I hope it works!

Posted on November 8, 2008. Filed under: Blogroll, Reviews | Tags: , , , , , , , , , , , |

ronaldoRonaldo Mangueira Lima Júnior is from Brazil. His Bolg is called I hope it works! He’s finishing his work on an MA in Applied Linguistics. He just wrote the most insightful review of Real English that I’ve ever read. As an EFL teacher in Brazil, he has the same problem that I have teaching EFL in France, and which many other sprouting digerati/teachers of the EFL world have been experiencing for many years.

Here’s Ronaldo’s review of Real English.

He brings up two very interesting questions concerning communicative language teaching and correctness, while making extremely astute observations about how these concepts are concretely related to Real English video.

Although he points out that he is a “non-native teacher teaching in a non-native country” (definitely EFL), he writes a lot better than most native-English speakers. Very clear, very succinct.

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9 Responses to “I hope it works!”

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Wow, thank you for the kind words, Mike! They are surely motivating!

Best regards from Brazil,

Ronaldo

First, I would like to consider the following part of Mr. Magueirs’s review:

“[C]ommunicative language teaching, came to my mind when I noticed that most people in the video, when asked “what are you wearing?”, were somewhat surprised by the question, and some of them answer the questions laughing a little. This happens because the question “what are you wearing?” is not communicative, because we never ask someone we are looking at what they are wearing for the simple fact that we can see what they are wearing.”

This is true. If you wanted to present vocabulary about clothes, it would be better to have three people, with the questioner saying something like, “What is that guy over there wearing?”

The answerer would say something like “Well, I can’t see him all that well, but he seems to be wearing a blue jacket, some faded blue jeans, and a straw hat.”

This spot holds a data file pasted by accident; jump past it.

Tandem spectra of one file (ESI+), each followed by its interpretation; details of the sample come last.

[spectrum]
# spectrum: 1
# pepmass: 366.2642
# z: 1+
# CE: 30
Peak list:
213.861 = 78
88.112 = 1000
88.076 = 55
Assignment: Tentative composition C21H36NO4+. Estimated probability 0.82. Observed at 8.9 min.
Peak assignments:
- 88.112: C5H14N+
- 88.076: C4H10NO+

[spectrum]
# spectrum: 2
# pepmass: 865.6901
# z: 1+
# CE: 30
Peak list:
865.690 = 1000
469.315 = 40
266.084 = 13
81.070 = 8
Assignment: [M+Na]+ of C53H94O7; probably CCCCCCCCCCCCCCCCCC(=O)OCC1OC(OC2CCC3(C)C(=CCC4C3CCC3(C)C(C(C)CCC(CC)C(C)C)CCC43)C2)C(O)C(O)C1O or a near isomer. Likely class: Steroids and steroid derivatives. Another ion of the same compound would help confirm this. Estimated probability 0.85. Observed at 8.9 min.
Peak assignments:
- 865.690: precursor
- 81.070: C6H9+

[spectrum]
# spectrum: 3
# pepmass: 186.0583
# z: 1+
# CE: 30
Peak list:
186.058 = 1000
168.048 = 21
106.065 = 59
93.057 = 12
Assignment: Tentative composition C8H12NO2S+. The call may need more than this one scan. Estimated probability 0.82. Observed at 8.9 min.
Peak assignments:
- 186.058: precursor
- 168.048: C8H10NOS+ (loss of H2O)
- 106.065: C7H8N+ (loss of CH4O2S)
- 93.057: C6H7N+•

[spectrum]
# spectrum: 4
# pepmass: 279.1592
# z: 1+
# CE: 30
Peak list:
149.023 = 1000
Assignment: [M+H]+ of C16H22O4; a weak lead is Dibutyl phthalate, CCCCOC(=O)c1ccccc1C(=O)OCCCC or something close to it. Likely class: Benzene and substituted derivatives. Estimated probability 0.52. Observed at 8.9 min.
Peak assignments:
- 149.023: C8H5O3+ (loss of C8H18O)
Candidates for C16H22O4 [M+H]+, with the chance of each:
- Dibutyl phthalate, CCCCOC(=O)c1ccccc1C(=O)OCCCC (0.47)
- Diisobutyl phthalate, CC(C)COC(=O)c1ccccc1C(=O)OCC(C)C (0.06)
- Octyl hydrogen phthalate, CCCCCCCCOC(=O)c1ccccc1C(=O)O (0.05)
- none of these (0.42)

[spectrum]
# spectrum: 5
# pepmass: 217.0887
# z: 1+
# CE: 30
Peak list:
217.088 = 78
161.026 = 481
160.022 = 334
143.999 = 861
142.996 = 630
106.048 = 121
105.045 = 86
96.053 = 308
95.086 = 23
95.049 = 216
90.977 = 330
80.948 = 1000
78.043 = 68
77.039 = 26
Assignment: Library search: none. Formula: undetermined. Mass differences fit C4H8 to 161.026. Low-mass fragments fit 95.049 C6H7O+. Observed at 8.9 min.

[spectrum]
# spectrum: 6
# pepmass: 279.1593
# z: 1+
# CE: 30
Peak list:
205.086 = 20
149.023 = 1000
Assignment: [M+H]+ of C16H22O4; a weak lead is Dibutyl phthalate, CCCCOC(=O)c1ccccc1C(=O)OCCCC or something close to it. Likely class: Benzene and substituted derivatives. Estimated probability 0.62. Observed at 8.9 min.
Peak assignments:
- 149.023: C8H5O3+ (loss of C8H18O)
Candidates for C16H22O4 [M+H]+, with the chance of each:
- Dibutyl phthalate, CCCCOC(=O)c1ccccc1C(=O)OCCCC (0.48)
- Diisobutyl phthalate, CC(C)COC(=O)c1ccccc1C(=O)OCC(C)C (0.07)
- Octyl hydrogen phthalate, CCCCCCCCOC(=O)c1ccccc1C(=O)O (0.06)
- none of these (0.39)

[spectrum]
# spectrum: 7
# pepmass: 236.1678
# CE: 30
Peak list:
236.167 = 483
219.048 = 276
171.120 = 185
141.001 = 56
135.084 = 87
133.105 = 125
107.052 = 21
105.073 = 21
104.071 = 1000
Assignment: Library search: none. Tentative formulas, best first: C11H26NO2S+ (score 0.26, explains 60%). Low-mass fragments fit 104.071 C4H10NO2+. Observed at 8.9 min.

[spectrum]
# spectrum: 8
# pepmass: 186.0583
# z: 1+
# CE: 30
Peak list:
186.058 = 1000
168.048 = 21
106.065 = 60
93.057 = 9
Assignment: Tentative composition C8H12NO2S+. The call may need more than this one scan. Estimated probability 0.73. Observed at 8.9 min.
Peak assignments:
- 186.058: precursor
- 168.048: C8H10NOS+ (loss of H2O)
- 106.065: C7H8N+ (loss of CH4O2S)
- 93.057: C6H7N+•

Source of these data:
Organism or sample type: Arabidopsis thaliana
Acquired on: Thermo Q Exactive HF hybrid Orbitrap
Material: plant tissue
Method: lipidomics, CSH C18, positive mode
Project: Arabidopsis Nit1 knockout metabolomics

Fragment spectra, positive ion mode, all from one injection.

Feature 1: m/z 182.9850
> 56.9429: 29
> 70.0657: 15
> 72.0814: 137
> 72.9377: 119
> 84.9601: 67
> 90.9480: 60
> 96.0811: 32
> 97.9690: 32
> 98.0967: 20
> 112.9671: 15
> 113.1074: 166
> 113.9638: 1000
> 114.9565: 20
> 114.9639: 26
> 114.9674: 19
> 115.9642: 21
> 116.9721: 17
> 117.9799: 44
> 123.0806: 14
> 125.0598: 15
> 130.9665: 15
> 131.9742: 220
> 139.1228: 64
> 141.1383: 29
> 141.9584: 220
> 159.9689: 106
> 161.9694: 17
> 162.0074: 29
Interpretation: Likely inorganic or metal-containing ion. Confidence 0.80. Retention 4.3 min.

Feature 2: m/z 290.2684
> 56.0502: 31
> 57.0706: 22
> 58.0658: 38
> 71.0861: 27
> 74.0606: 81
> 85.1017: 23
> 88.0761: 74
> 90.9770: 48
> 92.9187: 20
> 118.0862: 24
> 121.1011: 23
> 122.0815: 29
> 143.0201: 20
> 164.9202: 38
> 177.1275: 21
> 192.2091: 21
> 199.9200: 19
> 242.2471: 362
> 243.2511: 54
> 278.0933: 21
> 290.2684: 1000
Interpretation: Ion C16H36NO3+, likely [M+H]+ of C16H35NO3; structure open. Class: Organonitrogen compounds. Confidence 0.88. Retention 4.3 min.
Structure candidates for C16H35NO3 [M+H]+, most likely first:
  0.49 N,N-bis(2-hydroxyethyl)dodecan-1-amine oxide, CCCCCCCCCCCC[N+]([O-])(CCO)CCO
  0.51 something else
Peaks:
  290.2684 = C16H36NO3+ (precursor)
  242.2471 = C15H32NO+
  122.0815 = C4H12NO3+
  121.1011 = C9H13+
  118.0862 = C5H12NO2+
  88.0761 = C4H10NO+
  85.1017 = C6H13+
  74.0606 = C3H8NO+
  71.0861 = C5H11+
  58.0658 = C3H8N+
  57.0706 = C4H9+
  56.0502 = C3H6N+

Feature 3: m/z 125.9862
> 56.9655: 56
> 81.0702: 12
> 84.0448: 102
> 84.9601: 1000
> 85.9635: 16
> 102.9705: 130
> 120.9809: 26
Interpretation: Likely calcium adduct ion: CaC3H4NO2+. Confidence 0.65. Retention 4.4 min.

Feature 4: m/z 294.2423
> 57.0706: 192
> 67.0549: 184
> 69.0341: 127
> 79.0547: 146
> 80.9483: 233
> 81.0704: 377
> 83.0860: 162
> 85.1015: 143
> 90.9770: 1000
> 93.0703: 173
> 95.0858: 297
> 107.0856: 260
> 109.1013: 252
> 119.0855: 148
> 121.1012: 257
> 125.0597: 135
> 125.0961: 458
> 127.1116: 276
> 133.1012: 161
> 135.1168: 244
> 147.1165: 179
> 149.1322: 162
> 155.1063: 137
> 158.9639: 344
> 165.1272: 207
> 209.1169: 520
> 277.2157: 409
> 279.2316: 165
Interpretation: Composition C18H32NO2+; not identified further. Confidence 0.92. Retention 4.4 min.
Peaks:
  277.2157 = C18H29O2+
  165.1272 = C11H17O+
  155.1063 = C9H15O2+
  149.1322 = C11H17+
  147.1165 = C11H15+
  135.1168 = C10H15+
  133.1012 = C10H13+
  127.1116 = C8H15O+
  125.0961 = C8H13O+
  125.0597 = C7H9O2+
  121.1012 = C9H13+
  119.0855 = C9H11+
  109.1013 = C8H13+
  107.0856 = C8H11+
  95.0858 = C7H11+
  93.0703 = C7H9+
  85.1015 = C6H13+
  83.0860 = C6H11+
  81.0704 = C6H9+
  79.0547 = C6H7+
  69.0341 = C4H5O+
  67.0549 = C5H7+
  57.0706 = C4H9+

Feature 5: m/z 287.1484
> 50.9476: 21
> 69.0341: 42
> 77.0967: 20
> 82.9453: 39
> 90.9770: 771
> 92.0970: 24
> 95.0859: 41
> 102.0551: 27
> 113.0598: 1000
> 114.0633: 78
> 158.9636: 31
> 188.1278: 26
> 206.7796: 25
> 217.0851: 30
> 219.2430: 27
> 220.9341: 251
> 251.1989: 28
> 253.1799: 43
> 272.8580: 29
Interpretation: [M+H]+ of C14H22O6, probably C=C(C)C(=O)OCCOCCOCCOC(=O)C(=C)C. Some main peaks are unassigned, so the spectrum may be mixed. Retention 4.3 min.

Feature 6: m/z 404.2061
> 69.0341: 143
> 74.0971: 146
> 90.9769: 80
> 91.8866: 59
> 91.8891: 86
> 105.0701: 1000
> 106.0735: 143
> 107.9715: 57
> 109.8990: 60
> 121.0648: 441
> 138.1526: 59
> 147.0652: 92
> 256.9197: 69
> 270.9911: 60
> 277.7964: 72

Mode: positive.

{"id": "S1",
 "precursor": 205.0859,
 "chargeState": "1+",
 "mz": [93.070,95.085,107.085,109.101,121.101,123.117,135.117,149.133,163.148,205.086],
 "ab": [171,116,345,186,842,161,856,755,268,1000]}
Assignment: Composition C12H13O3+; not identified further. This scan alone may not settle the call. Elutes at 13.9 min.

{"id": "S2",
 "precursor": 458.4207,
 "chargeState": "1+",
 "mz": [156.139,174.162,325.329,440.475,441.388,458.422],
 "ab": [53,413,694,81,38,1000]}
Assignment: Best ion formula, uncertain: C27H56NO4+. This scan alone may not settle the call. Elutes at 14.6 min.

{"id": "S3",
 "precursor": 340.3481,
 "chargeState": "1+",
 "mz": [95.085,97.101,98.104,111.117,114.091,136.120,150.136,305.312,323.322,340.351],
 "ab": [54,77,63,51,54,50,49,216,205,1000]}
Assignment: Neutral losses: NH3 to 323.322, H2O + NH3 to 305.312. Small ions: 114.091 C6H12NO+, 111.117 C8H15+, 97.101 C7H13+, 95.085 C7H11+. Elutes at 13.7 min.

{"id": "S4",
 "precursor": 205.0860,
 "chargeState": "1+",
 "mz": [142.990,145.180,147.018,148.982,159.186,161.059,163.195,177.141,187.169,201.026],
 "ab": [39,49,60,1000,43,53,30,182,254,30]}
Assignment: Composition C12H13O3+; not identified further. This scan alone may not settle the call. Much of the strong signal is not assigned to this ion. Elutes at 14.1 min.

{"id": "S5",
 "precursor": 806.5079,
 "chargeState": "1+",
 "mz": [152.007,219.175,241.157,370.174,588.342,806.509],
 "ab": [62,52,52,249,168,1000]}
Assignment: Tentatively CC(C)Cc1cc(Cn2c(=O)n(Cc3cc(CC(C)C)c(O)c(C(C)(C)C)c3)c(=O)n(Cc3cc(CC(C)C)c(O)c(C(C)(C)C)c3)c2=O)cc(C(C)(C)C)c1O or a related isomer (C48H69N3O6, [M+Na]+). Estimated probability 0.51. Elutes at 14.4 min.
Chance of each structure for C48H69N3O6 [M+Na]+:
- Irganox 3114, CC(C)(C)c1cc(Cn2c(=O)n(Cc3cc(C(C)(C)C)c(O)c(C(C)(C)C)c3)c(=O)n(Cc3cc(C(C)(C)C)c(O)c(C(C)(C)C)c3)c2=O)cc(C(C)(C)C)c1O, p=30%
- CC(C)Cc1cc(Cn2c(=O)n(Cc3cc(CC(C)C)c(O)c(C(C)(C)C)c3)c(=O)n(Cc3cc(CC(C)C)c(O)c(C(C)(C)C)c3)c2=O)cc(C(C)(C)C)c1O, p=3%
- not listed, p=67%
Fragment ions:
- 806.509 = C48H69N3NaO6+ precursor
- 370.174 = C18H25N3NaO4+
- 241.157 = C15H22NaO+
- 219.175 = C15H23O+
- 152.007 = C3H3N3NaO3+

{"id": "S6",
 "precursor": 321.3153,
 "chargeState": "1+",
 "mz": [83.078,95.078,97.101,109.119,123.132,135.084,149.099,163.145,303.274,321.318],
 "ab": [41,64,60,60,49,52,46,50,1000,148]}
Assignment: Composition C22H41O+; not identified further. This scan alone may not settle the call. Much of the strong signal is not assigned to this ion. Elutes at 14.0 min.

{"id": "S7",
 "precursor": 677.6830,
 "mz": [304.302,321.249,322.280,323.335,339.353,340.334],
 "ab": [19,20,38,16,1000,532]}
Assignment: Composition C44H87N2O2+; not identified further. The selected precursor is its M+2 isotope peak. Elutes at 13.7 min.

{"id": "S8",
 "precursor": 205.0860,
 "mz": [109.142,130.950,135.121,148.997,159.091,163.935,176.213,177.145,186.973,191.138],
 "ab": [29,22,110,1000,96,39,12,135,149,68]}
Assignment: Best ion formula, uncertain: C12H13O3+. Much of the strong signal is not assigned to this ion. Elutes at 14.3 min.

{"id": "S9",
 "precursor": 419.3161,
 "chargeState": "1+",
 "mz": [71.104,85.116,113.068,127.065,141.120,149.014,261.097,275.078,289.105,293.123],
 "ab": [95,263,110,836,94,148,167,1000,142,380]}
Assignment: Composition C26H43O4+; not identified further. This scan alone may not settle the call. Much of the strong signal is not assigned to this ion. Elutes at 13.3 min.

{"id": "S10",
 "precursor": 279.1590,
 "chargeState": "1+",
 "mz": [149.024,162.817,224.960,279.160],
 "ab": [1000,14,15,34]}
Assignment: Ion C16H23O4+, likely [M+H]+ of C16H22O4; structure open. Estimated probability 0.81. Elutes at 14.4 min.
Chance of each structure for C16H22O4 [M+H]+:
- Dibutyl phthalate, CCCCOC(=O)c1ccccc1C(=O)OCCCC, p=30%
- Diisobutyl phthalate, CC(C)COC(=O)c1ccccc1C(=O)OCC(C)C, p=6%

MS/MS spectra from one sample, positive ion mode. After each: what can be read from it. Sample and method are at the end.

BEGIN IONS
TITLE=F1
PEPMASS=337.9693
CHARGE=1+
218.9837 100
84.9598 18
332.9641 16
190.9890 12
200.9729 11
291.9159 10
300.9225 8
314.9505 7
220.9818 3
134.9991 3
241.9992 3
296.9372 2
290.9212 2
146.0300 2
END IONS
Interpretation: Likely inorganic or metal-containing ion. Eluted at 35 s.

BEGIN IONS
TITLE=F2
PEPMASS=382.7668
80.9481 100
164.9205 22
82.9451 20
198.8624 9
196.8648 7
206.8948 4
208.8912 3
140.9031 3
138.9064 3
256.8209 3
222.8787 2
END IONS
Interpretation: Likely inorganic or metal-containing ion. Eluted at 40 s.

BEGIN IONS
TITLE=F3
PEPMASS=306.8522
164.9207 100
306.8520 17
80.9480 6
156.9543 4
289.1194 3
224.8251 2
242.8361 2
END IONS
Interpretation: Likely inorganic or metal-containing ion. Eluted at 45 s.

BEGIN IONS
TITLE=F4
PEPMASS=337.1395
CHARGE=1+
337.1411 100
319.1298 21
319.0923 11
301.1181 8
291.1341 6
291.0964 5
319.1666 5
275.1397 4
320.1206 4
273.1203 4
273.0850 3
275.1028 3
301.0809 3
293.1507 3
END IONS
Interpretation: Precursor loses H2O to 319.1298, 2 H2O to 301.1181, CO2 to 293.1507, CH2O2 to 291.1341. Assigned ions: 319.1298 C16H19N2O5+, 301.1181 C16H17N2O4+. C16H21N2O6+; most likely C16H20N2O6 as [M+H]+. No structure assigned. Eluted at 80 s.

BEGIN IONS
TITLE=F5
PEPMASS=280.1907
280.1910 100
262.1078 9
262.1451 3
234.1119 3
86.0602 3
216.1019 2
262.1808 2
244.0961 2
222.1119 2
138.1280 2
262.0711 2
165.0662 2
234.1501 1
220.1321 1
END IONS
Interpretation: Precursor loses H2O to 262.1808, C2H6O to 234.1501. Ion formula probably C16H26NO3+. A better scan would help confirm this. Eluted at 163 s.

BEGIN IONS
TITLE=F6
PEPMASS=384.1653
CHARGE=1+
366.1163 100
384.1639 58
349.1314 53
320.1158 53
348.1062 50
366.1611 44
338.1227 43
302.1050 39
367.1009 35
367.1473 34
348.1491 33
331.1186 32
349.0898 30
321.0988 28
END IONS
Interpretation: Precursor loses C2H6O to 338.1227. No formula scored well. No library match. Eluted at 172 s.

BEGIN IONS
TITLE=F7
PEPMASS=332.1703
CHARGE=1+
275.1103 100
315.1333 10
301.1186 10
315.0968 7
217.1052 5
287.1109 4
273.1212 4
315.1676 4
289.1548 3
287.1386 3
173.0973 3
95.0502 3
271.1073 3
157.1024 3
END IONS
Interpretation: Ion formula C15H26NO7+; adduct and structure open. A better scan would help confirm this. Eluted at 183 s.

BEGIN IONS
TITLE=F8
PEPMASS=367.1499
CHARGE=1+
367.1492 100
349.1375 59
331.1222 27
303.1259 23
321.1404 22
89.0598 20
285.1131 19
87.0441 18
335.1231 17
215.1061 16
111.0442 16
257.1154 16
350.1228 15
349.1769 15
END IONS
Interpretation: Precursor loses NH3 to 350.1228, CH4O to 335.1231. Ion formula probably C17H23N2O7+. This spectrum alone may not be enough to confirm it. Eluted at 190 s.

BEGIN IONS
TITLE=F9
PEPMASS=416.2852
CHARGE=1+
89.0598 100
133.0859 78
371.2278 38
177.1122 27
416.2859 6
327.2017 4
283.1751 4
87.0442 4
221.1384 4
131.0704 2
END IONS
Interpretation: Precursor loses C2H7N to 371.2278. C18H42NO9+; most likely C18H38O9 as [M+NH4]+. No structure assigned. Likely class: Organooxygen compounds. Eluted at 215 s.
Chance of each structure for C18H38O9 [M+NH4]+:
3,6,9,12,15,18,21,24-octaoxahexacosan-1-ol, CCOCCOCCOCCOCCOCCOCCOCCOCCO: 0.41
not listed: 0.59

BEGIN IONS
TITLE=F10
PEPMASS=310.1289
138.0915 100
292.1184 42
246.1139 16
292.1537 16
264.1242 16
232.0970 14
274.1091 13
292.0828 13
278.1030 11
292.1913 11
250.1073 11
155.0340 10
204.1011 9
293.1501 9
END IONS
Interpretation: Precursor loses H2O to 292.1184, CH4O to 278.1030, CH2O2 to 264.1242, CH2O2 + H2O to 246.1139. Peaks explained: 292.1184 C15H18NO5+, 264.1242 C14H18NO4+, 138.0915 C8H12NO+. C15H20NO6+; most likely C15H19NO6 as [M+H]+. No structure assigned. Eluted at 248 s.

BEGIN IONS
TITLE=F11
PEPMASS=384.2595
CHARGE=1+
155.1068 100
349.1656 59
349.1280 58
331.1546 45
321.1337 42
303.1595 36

Unfortunately, people studying English in Brazil, like people studying Portuguese in this country, can learn only a limited amount of the language in classrooms. To learn languages really well, you need a lot of exposure to the language by living among people who actually speak it and watching their television programs–a process that usually takes around two years.

Soap operas in English and television novelas in Portuguese are especially helpful for this purpose. A person could construct some very solid language courses around the scripts of soap operas and novelas. I would like to see a Brazilian Portuguese course constructed around the classical television novela “Roque Santeiro.”

hkyson > Harleigh Kyson Jr.

Hi hykson, I can’t find your real name on your blog, and I’m very happy to read your comment.

I just wish you were with the brainstorming team when we tried to formulate questions in a way which would work best later with our students. We do some 3rd person work, especially when we ask friends to introduce or describe each other in quite a few videos, but we never thought about asking what a 3rd person was wearing for example.

Filming’s never done. Will keep it in mind.

Thanks a lot -Mike

Excuse me Harleigh. Your name was under my nose and I do not see.

By the way, this comment deserves debate “A person could construct some very solid language courses around the scripts of soap operas and novelas”.

Maybe so, but is it not better to have spontaneity instead of acting? And is it not better to have a progression of some sort from the easiest towards the most difficult?

And do you know anyone who has created a “very solid language course” based on a soap opera?

Sponteneity is not something that can be produced instantly. A person has to master a certain amount of grammar and vocabulary first.

One good way to work toward it would be to read different parts in a play or series of rather long scenes based on common situations in life.